Care of disabled teenager Kaylea Titford ‘was not co-ordinated’

A morbidly obese teenager with disabilities who died after being severely neglected by her parents did not have a care plan and her suffering was “avoidable”, a safeguarding report has found.

Kaylea Titford, 16, who had spina bifida and used a wheelchair, was found in conditions described as “unfit for any animal”, in soiled clothing and bed linen, following her death at the family home in Newtown, Powys, in October 2020.

Swansea Crown Court heard the teenager weighed 22st 13lb, with a BMI of 70, at the time of her death.

Alun Titford court case
Kaylea died in October 2020 after becoming morbidly obese (Crown Prosecution Service/PA)

The Mid and West Wales Regional Safeguarding Board (CYSUR) released its 25-page review into Kaylea’s death on Thursday, outlining how there was a need for better co-ordination between the multiple agencies who are involved in the care of children with chronic disabilities.

The report highlighted how living in a rural area, a lack of multi-agency working and co-ordination and the Covid-19 pandemic exacerbating Kaylea’s vulnerabilities and reducing her support system were among the key factors leading to her death.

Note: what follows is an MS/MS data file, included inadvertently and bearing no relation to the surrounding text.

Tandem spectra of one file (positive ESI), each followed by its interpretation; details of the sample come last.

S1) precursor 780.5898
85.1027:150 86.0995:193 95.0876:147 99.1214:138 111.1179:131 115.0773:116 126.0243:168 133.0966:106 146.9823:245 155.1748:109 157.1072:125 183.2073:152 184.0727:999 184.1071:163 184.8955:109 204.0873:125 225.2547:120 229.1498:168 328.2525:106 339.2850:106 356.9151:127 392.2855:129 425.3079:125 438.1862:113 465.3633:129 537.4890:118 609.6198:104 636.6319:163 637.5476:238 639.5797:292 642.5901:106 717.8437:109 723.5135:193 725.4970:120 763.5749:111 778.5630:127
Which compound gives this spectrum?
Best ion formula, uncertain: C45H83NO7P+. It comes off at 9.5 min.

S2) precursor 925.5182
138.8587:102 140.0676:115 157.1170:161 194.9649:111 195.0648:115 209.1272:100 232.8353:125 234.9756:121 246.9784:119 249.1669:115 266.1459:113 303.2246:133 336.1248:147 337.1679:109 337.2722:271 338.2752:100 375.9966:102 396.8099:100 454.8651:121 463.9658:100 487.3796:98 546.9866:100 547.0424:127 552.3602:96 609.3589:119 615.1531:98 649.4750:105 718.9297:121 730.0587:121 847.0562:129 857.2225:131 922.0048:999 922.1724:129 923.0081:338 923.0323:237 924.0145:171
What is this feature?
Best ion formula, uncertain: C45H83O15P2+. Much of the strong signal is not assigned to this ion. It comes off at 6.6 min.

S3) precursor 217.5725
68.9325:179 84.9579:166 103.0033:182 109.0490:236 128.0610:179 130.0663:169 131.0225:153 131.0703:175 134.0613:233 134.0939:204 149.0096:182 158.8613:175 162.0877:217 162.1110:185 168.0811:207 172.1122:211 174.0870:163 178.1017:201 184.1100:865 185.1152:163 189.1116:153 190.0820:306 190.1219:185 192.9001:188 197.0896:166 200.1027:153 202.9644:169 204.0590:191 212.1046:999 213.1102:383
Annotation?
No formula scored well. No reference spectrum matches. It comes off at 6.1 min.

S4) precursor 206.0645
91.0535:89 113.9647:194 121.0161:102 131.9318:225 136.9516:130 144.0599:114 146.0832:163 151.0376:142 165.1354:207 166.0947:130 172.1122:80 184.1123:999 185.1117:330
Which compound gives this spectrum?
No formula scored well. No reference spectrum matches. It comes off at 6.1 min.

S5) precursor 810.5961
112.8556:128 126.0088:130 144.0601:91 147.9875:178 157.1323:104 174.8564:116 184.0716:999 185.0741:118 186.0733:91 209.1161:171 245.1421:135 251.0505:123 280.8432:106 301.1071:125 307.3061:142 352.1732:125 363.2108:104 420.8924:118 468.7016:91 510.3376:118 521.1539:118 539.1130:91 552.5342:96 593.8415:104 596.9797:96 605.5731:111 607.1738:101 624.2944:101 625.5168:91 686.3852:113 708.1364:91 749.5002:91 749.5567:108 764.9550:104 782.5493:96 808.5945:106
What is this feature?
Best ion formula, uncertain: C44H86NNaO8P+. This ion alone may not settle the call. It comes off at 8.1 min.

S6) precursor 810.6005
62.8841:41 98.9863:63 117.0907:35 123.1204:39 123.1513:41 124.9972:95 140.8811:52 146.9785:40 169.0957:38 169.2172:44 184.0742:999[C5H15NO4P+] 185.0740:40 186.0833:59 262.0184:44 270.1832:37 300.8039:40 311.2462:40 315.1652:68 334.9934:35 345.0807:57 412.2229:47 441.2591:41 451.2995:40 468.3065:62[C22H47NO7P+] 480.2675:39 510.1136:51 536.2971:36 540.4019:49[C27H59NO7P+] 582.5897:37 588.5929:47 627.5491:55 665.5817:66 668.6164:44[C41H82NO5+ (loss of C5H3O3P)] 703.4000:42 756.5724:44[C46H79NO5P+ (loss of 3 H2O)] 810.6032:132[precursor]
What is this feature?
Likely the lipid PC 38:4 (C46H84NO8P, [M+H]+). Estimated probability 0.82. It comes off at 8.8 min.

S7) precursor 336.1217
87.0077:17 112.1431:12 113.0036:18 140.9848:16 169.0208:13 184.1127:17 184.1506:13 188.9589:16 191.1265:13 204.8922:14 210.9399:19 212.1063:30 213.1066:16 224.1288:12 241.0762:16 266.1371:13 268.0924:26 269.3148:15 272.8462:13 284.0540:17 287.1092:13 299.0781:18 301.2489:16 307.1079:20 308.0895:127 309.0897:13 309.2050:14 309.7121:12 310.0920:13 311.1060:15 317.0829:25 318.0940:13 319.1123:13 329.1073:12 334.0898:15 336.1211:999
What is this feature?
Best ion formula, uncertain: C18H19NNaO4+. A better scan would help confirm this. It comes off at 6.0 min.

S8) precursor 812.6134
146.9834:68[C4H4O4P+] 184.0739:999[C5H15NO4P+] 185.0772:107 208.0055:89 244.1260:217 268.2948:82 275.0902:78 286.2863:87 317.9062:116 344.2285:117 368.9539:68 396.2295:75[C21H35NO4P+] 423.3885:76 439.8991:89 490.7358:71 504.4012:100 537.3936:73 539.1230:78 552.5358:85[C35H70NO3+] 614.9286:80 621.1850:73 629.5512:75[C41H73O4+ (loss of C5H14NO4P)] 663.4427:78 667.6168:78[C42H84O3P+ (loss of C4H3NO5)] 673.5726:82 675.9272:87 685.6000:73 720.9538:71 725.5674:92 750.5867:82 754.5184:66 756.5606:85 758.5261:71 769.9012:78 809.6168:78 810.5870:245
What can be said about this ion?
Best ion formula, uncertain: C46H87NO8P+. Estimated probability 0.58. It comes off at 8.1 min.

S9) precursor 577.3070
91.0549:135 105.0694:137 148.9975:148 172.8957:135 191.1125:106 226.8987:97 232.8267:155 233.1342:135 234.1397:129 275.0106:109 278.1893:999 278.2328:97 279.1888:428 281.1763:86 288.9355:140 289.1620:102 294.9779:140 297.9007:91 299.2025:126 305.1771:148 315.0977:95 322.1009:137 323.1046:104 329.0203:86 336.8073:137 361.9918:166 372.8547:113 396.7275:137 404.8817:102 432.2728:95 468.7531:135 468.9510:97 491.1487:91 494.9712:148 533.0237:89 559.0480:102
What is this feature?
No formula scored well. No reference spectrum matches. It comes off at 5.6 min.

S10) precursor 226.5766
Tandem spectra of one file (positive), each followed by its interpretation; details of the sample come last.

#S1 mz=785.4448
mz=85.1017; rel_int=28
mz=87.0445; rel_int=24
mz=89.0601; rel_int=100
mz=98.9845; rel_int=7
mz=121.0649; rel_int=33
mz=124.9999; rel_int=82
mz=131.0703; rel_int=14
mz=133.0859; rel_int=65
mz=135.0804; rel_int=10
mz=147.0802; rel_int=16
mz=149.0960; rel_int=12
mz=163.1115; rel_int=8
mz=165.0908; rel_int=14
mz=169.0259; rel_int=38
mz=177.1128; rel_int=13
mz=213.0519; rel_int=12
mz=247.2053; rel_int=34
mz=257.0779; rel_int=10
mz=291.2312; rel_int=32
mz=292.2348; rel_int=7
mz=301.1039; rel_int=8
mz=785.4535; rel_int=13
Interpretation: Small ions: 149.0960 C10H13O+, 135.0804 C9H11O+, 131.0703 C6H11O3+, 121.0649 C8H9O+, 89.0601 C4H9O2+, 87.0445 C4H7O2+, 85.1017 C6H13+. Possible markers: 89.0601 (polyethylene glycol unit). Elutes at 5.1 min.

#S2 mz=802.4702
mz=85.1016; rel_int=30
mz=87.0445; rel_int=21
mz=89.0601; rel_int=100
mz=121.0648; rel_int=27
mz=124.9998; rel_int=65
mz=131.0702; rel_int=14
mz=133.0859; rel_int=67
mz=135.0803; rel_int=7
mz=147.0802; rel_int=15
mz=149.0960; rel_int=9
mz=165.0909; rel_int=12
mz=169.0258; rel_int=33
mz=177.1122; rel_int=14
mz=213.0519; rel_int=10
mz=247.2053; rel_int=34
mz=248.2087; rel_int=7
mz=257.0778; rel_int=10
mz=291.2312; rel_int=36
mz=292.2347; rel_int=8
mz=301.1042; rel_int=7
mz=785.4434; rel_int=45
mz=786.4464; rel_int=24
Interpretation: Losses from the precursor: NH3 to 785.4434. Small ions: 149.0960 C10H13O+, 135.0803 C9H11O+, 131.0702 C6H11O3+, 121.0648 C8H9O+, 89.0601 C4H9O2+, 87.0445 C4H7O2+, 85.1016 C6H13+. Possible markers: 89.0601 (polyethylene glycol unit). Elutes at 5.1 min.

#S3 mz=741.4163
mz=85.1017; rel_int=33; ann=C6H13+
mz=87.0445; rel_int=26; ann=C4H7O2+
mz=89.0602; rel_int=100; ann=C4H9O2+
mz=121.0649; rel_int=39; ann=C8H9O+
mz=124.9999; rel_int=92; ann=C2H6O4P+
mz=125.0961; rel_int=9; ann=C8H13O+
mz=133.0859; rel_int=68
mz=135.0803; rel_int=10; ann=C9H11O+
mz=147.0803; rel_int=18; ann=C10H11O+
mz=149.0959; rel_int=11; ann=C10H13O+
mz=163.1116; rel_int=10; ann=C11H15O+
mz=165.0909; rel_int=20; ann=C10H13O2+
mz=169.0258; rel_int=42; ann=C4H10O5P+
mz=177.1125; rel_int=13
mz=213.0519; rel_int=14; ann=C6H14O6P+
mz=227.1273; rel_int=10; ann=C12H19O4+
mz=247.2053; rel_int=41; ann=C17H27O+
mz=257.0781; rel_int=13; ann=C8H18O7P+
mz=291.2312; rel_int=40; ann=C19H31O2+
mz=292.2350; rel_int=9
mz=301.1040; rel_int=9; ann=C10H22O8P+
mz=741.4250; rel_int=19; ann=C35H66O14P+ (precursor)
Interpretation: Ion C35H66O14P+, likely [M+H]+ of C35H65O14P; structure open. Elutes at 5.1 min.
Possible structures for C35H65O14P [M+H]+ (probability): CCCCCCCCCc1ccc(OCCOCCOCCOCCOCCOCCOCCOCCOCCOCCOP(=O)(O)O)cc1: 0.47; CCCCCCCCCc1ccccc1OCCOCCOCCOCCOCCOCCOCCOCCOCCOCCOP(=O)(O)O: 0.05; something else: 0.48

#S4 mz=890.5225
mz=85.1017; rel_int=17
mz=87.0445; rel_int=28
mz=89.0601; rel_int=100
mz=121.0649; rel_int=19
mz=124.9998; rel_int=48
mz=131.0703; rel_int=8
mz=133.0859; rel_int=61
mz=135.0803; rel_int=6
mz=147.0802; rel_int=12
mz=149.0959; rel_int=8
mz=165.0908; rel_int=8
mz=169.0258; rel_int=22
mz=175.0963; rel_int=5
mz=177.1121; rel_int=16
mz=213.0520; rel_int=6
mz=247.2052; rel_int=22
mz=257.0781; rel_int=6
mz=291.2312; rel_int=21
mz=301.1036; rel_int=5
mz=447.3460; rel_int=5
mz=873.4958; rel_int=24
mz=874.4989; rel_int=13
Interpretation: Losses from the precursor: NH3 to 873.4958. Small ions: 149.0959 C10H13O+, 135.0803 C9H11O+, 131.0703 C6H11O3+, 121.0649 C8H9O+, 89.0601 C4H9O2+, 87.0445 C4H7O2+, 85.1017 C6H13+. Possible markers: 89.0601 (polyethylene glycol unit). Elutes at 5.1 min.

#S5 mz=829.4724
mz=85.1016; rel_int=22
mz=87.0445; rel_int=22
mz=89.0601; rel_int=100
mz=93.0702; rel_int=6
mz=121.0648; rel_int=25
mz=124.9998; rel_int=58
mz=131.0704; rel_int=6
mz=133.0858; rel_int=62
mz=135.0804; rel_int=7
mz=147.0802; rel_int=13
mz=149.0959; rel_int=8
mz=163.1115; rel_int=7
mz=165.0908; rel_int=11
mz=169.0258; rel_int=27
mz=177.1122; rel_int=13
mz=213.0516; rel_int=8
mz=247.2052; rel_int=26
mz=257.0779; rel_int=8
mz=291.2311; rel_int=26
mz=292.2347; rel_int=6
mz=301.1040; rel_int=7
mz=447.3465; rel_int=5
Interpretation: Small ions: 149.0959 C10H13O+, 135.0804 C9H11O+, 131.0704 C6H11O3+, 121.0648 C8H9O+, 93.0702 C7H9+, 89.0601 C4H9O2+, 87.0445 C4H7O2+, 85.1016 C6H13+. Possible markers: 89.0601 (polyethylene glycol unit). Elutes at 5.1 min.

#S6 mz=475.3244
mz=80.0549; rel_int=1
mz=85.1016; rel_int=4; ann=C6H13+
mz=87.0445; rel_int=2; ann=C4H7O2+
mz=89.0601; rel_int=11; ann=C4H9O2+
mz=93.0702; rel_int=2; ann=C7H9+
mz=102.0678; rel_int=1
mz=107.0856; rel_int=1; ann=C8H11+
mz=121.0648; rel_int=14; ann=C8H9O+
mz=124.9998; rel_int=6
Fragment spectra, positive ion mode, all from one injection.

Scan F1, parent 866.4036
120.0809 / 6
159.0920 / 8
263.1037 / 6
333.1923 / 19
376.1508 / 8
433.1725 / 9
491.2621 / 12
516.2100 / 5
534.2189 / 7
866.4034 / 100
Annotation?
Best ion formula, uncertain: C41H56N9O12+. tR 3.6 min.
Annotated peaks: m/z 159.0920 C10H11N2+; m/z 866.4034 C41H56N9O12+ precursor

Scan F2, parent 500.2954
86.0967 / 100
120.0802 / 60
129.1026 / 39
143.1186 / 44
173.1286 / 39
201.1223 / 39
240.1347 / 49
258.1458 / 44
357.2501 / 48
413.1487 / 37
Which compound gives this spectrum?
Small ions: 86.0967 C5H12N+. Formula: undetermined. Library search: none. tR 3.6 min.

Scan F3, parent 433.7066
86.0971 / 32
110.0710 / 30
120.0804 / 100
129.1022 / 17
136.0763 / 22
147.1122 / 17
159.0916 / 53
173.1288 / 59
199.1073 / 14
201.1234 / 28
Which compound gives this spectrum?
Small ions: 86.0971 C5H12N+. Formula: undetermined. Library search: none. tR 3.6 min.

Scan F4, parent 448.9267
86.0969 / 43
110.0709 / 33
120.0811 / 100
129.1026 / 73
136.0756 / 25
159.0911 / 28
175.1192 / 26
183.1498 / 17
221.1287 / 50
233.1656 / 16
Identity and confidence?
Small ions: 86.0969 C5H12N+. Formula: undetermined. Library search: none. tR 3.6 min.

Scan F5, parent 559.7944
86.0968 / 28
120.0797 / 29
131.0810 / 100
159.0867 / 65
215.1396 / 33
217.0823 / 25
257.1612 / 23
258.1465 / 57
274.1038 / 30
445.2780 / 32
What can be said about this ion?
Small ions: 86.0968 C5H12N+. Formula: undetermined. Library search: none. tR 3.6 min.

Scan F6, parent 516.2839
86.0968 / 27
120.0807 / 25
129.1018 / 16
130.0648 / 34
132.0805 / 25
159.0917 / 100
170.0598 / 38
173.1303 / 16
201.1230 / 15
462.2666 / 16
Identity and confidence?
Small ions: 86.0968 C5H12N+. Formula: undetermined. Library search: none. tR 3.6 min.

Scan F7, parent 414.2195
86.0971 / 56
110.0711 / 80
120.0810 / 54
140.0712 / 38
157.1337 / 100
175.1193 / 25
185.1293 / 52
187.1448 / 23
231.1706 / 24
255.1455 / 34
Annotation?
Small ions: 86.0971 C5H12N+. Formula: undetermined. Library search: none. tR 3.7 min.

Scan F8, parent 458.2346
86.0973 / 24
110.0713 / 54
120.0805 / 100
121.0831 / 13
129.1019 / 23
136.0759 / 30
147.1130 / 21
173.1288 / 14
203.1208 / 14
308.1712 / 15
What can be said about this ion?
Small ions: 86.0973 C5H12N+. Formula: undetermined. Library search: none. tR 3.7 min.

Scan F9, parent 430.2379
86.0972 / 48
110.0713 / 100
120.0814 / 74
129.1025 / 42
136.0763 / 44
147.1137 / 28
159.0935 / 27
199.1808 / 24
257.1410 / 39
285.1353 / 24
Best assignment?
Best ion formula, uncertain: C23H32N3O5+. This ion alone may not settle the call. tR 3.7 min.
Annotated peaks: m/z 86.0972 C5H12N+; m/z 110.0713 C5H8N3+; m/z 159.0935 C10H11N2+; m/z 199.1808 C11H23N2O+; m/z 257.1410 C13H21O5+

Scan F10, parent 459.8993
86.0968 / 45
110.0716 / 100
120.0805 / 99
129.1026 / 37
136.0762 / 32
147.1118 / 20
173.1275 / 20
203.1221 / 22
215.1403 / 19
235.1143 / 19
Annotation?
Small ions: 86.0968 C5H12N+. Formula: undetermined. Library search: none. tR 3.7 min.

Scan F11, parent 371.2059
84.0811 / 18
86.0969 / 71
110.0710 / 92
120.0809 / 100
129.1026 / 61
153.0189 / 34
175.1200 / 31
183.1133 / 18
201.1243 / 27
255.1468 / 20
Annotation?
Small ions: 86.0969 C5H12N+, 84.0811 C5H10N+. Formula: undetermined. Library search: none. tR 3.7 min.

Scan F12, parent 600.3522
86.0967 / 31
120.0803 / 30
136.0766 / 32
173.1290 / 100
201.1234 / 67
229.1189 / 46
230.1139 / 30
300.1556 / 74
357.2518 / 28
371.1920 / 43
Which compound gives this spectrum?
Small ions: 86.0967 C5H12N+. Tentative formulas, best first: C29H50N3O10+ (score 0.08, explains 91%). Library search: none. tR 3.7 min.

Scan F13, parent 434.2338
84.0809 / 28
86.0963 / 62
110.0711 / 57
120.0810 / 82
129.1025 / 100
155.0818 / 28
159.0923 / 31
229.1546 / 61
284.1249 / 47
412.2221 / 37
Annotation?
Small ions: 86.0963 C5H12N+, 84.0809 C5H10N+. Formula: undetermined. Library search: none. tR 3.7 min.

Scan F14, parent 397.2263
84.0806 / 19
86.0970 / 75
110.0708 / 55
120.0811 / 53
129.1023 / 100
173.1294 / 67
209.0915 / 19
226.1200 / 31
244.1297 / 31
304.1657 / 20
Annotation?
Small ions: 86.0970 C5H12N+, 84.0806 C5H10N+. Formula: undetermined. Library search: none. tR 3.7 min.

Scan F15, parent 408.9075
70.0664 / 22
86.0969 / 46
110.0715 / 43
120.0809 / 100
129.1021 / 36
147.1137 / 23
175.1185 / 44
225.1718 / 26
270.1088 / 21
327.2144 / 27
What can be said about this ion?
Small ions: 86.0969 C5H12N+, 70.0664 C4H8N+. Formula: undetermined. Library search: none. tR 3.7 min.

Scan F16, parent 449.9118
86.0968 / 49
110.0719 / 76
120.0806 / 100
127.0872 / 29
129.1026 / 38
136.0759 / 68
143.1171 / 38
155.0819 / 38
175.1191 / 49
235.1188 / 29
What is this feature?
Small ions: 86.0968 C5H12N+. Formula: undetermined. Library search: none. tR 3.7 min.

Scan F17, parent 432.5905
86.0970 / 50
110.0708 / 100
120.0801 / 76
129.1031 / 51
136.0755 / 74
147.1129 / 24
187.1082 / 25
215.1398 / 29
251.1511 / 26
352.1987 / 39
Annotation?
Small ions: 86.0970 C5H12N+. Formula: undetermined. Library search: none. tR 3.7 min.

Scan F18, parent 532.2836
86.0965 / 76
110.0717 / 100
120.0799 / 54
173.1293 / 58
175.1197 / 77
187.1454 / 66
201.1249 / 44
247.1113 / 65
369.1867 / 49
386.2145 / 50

Alun Titford court case
Kaylea lived in squalid conditions before she died (Heddlu Dyfed Powys Police/PA)

At the start of 2019, Kaylea had 98% attendance at school, but by mid-November that year, it had dropped to 70% as problems with her health worsened and she developed lymphoedema and cellulitis in her legs.

Her parents attended a meeting with school staff, where Kaylea’s health problems and bullying she had suffered at school were discussed.

The teenager was then given informal counselling, which improved her school attendance to 82%.

Sarah Lloyd-Jones and Alun Titford court case
Alun Titford and Sarah Lloyd-Jones were both jailed for their part in their daughter Kaylea’s death (Heddlu Dyfed Powys Police/PA)